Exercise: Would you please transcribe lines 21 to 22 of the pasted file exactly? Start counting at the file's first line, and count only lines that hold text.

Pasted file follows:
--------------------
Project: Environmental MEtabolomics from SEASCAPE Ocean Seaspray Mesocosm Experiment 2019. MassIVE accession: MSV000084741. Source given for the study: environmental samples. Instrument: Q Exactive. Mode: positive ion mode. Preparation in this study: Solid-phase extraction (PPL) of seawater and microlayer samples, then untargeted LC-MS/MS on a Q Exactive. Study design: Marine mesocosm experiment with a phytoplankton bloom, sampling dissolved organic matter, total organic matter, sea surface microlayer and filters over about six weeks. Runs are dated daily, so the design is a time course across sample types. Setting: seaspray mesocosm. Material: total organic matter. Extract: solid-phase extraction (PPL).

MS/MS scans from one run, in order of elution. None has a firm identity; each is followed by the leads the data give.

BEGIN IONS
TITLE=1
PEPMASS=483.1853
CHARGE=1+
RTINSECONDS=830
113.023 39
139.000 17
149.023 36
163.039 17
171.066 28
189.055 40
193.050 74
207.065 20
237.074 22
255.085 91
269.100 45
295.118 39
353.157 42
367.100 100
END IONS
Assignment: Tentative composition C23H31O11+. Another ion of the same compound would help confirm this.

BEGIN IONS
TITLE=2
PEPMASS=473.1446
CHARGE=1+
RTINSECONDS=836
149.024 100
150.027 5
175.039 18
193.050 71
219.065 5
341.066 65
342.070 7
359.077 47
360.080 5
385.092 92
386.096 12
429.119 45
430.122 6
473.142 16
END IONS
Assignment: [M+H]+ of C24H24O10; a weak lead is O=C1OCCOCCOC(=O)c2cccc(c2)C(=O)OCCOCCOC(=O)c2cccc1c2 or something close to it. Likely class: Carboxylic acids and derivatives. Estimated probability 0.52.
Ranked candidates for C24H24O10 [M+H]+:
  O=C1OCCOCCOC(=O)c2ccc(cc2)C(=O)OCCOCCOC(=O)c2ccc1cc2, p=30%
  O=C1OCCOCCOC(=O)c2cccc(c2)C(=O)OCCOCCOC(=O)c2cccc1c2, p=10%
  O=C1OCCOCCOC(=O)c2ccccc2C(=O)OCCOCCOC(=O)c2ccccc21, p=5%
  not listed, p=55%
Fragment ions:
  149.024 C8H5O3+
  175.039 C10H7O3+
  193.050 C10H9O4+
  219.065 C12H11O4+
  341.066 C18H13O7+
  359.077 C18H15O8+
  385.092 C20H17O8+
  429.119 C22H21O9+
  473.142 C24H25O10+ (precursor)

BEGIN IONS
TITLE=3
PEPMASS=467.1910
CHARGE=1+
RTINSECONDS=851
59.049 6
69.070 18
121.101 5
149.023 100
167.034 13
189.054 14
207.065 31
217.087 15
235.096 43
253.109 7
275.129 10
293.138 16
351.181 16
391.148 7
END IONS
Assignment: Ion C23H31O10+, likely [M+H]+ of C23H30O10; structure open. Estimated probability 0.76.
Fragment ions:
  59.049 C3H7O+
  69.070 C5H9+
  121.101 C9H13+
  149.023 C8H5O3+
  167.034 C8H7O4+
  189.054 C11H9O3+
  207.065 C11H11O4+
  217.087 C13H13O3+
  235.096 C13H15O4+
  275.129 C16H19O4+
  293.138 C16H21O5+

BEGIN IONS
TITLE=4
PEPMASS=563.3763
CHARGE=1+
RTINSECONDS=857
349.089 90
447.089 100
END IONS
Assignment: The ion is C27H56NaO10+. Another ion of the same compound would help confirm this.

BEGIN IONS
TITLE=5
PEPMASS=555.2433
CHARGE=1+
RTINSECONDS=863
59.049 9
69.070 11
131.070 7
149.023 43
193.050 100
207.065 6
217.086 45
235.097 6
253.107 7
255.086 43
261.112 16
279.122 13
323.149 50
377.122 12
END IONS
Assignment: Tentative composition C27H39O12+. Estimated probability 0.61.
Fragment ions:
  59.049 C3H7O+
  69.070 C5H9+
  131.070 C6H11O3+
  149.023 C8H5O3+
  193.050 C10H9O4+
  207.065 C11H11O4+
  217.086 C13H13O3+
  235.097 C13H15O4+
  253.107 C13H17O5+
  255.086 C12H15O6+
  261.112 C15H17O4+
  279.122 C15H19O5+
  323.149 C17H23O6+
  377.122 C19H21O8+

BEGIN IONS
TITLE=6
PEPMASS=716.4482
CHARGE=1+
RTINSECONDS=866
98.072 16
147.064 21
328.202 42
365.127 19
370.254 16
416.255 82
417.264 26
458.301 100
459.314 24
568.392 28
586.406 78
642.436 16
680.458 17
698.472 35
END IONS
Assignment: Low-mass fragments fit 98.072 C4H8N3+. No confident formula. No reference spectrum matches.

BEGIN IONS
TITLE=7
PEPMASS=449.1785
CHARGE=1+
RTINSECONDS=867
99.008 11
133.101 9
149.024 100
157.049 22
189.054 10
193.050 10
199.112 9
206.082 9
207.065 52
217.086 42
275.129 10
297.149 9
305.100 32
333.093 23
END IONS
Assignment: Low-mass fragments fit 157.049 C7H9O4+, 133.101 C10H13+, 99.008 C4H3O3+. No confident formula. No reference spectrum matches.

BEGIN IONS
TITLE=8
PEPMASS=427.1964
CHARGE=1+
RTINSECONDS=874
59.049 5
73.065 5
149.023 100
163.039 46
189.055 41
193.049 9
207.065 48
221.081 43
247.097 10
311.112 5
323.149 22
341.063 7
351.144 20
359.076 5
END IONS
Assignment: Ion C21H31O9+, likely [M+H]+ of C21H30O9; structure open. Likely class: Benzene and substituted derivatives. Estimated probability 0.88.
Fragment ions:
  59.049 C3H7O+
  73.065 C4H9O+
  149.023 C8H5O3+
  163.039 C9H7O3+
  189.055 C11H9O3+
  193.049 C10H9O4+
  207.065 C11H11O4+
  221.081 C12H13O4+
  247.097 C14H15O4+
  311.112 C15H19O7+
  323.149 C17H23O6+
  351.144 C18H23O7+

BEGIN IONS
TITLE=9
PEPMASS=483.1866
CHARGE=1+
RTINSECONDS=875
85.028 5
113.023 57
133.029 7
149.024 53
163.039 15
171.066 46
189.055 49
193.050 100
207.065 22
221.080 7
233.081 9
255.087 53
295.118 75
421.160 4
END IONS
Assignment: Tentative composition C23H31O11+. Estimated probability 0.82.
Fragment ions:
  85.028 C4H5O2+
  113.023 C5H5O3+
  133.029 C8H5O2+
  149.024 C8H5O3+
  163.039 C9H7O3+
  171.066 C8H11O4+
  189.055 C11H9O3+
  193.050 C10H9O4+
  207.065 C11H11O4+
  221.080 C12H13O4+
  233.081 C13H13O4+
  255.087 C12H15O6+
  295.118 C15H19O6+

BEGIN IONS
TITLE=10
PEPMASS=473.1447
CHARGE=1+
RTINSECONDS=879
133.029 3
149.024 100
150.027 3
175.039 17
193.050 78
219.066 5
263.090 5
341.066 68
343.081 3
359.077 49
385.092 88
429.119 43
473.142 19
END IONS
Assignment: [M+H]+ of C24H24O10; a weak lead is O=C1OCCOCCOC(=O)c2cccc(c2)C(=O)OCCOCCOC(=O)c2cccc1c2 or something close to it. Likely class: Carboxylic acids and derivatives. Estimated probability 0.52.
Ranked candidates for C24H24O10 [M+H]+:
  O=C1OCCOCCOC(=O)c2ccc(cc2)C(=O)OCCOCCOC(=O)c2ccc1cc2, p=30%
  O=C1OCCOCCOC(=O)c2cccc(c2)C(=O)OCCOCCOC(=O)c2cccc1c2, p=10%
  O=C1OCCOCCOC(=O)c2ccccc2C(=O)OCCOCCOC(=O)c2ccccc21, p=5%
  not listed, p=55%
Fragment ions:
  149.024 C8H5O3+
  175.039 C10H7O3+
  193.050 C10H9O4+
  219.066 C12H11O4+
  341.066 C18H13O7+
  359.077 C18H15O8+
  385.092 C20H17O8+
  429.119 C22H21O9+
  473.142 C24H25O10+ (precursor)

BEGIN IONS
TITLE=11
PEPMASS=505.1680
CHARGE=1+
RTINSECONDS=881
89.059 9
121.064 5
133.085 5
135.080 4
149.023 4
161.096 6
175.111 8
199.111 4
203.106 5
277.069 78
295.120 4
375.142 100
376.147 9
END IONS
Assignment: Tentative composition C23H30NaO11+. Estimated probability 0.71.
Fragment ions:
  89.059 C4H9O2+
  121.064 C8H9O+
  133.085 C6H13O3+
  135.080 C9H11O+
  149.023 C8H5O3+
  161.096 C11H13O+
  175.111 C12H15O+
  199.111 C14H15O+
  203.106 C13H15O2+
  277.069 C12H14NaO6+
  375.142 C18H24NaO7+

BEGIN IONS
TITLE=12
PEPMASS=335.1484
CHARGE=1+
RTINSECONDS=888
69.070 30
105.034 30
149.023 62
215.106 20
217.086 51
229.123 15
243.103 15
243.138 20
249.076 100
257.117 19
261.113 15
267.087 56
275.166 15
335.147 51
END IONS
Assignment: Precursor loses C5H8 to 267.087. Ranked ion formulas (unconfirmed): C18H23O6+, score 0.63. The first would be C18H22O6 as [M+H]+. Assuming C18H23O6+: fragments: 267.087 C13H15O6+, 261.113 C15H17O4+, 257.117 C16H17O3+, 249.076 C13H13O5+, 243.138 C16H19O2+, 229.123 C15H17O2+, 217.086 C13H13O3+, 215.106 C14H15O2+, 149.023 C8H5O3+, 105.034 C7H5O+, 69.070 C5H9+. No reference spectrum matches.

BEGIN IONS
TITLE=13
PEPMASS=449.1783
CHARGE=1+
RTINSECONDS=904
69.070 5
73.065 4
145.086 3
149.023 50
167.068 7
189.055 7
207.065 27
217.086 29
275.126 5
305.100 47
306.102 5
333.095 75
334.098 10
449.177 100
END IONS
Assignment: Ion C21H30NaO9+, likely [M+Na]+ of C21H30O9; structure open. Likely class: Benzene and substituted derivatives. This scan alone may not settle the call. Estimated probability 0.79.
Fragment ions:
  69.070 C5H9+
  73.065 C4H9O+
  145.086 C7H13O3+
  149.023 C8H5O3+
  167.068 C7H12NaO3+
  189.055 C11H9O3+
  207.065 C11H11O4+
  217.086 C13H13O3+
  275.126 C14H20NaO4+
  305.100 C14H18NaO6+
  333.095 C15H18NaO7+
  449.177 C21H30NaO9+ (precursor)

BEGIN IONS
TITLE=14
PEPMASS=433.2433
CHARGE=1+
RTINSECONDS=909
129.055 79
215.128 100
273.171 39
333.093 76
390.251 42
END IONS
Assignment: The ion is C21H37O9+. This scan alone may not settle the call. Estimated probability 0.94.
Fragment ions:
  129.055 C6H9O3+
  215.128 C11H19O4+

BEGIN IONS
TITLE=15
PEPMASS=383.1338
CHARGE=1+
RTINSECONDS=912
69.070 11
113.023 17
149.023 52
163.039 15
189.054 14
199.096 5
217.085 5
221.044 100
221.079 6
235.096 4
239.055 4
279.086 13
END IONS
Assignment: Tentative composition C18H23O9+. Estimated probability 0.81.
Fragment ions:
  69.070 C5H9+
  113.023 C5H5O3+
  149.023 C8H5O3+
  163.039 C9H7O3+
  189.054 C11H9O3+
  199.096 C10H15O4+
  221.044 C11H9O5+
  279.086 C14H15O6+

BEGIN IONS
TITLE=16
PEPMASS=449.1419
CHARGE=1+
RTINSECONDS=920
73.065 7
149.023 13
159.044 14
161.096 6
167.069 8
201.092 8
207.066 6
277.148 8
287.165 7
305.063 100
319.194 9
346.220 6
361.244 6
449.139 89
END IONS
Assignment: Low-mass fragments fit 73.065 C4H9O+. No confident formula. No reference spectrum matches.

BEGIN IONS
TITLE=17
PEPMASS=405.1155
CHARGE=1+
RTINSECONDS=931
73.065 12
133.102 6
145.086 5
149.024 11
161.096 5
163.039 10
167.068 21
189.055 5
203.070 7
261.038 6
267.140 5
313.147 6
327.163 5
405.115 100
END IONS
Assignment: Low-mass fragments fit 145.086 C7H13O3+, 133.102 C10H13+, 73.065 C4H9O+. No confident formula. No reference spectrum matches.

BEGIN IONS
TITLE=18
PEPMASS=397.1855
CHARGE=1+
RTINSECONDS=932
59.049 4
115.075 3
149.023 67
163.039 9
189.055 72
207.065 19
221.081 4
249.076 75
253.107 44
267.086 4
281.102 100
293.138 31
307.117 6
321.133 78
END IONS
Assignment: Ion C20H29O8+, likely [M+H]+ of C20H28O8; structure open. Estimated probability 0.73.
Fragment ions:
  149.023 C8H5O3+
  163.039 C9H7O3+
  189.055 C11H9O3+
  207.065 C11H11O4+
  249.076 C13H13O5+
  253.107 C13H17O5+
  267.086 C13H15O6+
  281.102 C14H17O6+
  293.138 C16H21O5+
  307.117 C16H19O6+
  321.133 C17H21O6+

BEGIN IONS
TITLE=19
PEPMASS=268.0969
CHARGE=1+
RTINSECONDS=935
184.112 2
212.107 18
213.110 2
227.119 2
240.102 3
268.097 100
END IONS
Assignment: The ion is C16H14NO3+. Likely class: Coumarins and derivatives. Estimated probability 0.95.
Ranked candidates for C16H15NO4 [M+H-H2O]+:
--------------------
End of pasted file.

367.100 100
END IONS